ZT: Legislative Action

I ran more “zero tolerance” stories last week, and I’m noticing a new trend: when I run the stories, I get mail from readers asking what they can do about this trend, since it obviously is a trend and not just an isolated happening. The new trend: many ask if I would please provide the mail/email address of the schools involved so you can give the administrators a piece of your mind.


I do not think that will help. Sure, it’s fun to abuse idiots, but the point is to get this kind of thing stopped. Besides: schools often have no choice: it’s often a law they are following, not just school policy. Don’t abuse the people who have no choice, abuse the people that made the law!


So what can you do? Write letters — not to the schools, but to the school boards, state education officials, state legislators, and your Congressional representatives. You will likely be rebuffed at first, but the more letters they get, the more they will understand that something needs to be done.

FirstGov has links to most U.S. government web sites if you need contact info. There’s a non-government site for finding contact information for state and local government agencies. Outside the U.S. (and indeed ZT is spreading outside the U.S.), look for government contact info here.

Why do I say you’ll probably be rebuffed? True has been pounding on this issue so long, I’m now not the only columnist ragging on it. Another is the Washington Post’s Marc Fisher. In his most recent ZT rant, he notes that two members of Virginia’s House of Delegates — a Republican and a Democrat, showing this is not a partisan issue — introduced bills to bring common sense to school discipline. Both were soundly defeated.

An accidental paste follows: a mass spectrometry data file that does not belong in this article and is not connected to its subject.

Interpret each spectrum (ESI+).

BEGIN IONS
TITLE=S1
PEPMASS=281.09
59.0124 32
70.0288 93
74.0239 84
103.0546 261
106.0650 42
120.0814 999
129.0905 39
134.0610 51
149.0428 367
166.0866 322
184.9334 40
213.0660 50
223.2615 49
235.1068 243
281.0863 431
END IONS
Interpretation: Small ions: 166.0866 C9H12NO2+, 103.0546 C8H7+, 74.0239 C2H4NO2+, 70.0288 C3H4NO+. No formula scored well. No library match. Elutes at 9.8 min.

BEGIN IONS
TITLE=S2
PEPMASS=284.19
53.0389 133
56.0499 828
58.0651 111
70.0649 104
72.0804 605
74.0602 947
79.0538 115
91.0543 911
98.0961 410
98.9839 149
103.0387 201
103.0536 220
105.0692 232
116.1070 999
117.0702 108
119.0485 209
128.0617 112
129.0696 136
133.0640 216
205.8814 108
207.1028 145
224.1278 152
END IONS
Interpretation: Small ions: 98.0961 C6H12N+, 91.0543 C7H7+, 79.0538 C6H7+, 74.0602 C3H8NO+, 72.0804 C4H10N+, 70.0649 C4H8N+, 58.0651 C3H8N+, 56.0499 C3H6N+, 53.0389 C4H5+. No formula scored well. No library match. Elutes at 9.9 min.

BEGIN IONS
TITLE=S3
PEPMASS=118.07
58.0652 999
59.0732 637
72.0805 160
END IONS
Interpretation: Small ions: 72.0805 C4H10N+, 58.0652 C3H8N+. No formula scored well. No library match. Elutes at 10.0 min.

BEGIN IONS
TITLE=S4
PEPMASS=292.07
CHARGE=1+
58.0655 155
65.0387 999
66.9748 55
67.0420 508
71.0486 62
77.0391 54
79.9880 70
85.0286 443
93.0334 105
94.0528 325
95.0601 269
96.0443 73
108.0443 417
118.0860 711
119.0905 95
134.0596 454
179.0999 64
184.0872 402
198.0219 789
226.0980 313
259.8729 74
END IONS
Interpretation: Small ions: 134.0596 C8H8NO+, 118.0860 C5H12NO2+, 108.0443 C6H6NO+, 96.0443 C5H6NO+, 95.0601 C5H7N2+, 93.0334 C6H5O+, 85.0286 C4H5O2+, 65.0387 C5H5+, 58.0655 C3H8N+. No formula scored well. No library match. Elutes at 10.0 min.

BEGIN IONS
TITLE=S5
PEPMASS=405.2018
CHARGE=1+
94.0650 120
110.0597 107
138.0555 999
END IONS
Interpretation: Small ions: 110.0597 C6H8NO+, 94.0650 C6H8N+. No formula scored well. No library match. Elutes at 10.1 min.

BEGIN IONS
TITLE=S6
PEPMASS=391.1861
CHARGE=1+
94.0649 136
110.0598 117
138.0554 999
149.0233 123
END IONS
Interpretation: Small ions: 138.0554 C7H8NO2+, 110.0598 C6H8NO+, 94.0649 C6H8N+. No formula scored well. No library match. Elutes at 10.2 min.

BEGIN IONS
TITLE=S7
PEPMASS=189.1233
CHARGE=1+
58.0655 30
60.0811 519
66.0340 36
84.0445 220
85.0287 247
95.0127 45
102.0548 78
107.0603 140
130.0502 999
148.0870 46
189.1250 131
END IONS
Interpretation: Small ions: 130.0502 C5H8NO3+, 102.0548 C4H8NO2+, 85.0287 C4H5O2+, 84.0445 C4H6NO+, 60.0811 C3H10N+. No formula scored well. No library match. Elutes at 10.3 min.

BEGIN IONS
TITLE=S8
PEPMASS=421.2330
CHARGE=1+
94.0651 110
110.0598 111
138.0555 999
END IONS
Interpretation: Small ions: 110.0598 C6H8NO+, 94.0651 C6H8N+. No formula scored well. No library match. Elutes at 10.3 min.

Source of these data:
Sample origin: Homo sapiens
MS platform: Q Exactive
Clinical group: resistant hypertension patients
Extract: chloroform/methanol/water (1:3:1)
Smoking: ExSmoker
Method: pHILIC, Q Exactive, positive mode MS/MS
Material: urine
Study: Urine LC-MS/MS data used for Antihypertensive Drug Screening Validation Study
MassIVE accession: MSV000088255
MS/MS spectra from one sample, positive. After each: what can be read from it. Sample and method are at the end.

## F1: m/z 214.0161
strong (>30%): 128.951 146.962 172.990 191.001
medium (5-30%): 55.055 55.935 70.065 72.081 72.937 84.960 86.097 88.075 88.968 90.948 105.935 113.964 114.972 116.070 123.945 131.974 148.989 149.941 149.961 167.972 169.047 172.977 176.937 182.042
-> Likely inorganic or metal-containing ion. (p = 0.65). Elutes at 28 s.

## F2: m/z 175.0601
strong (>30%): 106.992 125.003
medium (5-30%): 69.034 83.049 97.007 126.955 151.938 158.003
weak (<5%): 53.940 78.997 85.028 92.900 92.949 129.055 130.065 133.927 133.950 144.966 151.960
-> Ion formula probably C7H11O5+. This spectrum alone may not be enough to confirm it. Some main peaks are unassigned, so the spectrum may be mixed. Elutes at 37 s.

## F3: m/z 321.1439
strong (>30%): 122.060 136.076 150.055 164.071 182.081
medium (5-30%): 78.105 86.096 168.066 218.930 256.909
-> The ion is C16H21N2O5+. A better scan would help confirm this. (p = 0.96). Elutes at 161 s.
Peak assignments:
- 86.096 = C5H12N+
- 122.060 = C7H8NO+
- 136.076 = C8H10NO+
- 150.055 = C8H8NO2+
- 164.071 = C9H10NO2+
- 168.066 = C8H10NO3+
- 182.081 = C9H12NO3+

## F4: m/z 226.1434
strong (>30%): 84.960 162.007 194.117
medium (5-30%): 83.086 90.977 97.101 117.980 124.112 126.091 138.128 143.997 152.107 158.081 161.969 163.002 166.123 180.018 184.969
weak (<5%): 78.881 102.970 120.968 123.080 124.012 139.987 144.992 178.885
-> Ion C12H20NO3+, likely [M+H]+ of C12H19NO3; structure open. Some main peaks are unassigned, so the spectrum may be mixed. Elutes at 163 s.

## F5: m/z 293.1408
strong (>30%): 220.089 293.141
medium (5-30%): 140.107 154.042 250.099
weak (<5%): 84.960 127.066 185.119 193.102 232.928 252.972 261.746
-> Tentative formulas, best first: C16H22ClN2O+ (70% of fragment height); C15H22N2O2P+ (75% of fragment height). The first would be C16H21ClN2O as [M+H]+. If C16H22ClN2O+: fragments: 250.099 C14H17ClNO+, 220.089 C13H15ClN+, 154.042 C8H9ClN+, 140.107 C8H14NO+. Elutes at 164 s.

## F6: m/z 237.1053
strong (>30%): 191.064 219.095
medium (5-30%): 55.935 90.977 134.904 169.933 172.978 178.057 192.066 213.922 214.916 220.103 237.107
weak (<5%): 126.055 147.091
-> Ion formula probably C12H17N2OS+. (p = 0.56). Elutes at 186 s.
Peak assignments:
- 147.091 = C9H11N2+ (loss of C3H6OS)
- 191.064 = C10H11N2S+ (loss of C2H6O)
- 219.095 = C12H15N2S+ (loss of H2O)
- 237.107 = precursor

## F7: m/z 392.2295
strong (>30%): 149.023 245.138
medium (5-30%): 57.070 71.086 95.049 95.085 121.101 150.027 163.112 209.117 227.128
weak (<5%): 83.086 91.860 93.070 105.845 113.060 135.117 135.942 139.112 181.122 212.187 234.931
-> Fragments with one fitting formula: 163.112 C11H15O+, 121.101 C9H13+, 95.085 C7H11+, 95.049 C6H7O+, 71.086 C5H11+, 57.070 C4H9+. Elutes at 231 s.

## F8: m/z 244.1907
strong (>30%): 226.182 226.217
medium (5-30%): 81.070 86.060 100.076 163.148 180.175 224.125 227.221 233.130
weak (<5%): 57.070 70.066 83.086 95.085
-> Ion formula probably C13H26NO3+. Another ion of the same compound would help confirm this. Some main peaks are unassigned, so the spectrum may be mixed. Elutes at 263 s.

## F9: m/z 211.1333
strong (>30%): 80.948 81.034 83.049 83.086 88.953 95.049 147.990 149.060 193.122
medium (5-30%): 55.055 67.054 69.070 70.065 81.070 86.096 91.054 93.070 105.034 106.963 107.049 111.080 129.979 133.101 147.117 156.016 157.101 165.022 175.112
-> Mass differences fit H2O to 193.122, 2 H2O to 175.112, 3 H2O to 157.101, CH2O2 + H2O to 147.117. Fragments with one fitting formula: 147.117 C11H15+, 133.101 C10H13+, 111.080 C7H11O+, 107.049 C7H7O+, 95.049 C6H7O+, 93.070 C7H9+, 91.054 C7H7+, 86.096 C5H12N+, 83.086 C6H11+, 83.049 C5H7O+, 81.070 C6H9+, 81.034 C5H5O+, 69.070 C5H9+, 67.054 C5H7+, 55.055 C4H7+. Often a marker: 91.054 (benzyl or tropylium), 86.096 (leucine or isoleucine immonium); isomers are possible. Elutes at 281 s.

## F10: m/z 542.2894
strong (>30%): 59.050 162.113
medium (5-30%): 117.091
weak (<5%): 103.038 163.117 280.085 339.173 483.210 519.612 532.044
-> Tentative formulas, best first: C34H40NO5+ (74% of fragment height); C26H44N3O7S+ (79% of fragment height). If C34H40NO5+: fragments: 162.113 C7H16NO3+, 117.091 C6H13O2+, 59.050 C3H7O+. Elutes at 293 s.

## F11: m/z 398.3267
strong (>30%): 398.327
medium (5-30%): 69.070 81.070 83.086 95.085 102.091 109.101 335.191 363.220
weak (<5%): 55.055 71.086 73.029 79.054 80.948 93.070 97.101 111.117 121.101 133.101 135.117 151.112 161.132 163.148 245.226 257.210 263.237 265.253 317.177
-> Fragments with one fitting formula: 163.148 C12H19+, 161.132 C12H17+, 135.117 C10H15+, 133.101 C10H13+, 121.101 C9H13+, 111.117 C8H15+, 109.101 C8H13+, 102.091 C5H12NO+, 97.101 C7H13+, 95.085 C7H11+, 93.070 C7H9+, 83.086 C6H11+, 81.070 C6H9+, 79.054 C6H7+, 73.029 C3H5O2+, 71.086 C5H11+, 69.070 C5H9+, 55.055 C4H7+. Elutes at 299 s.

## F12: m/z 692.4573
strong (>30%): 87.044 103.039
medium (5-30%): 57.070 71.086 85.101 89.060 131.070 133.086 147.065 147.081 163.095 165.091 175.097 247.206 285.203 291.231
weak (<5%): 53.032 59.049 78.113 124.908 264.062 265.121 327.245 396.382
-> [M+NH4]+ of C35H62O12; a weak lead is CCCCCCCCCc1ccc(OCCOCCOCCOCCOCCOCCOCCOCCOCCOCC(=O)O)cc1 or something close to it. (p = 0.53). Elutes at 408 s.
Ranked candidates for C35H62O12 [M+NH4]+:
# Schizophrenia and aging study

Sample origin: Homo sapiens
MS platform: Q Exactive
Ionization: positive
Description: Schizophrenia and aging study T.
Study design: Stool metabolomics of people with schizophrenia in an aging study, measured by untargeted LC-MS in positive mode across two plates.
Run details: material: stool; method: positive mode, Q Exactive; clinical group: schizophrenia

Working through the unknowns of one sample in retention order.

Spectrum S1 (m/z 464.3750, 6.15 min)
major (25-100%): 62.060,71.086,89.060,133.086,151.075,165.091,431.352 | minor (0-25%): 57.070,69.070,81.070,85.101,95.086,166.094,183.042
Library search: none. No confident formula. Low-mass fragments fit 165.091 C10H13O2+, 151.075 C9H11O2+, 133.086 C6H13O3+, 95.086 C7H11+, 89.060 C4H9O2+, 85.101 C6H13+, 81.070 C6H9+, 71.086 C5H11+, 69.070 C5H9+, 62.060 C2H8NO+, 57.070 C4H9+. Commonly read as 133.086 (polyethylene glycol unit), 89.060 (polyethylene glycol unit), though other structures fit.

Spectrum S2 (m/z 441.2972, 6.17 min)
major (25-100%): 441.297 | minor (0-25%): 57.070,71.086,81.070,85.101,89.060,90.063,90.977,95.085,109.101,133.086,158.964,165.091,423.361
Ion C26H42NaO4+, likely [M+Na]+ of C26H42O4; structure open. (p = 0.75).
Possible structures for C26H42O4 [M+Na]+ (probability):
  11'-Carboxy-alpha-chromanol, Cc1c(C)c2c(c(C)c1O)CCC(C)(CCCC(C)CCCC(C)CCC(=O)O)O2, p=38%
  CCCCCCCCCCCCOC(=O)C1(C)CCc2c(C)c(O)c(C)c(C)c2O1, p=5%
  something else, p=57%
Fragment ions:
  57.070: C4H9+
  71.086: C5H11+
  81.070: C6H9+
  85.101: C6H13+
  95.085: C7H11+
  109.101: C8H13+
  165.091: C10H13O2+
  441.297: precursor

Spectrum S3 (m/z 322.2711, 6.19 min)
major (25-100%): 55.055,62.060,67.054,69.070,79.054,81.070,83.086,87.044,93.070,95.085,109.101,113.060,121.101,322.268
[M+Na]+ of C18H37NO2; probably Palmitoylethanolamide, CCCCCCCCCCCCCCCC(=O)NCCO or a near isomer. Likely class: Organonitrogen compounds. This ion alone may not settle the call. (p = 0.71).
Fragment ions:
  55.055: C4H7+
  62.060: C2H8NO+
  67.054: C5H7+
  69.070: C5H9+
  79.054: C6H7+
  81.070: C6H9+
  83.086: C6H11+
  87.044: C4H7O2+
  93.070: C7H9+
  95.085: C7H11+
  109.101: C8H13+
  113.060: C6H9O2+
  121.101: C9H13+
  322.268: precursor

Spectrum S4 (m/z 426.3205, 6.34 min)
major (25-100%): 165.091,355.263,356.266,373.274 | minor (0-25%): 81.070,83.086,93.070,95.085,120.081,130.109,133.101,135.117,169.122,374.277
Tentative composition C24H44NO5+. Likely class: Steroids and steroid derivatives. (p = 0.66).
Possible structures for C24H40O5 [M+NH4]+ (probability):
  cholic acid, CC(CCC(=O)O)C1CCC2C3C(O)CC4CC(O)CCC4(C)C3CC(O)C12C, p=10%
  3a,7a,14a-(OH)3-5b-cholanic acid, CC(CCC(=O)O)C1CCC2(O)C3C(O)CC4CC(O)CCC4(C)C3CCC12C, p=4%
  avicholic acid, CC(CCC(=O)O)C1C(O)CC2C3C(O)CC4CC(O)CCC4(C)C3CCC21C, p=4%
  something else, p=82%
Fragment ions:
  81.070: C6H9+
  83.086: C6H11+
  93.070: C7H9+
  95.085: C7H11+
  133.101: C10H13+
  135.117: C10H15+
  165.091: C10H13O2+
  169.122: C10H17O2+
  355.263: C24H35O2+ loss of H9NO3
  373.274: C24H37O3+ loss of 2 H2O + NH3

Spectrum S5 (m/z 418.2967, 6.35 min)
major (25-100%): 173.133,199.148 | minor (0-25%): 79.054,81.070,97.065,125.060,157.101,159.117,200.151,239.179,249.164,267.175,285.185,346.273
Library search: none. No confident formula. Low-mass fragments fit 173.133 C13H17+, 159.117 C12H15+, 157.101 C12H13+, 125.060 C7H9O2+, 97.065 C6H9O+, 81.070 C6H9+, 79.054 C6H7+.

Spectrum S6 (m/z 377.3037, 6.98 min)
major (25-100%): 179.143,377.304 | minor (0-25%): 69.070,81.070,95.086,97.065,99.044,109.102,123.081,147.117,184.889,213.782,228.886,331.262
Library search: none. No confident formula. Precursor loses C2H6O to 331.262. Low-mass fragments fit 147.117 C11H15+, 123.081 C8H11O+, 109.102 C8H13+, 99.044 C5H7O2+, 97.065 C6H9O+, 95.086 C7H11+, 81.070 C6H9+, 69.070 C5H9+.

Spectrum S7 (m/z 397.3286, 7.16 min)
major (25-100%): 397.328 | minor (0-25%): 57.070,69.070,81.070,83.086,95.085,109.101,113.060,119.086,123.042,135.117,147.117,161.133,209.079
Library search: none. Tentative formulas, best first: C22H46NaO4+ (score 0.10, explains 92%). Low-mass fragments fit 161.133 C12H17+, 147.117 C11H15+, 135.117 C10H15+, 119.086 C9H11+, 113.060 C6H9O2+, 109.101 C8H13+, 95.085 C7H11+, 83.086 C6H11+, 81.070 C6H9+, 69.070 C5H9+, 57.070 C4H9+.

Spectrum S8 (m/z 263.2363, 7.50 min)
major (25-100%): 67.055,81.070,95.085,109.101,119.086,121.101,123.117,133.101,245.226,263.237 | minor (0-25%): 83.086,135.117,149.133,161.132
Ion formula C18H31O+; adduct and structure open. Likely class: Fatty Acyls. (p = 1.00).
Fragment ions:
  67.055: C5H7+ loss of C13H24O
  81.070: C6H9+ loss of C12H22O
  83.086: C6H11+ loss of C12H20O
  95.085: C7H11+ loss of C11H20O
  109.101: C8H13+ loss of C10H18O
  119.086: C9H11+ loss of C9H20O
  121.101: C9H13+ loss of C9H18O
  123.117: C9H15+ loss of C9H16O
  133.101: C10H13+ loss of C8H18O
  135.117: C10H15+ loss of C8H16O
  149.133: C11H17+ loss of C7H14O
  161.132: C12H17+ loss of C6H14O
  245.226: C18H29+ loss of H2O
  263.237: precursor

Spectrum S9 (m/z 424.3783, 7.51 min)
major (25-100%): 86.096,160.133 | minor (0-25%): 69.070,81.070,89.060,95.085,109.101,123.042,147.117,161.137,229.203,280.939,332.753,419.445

But There’s More: Fisher goes on to tell the story of a Virginia boy who took a knife away from a friend who was suicidal. The boy was suspended for four months for “possessing” the knife!

His parents sued to get his suspension overturned — and lost! They appealed, but Judge Clyde H. Hamilton of the 4th Circuit Court of Appeals ruled federal courts cannot overturn local zero tolerance policies, even though he said the kid was “the victim of good intentions run amuck” — which is exactly what ZT is.

He ruled that “The panic over school violence has caused school officials to jettison the common sense idea that a person’s punishment should fit his crime,” but concluded that such policy changes are the job of the legislature, not the courts. Fisher’s reaction to that idea? “God save us all.” I don’t doubt He would be denied jurisdiction too.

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1 Comment on “ZT: Legislative Action

  1. Ever notice when someone speaks to you in a foreign language that you don’t understand and can only shrug, thent they scream at you louder as though that will fix the situation?

    Funny thing about human nature. Current policies/laws are not stopping all instances of violations.
    Therefore, we MUST increase the penalties, even to the extreme point of locking people up and throwing away the key. THAT’LL show ’em!

    There was a 1940’s-era cartoon in which a little kid was fantasizing about being the Great White Hunter in the Amazon fighting an indigent tribe. “I hated to kill them all but they had to be taught a lesson!” Understandable ‘logic’ from a 7-year-old, but guess where kids learn their logic skills.

    To punish current offenders for all the combined offenses of earlier offenders displays more the impotence of the administrators than any logical handling of the offense itself.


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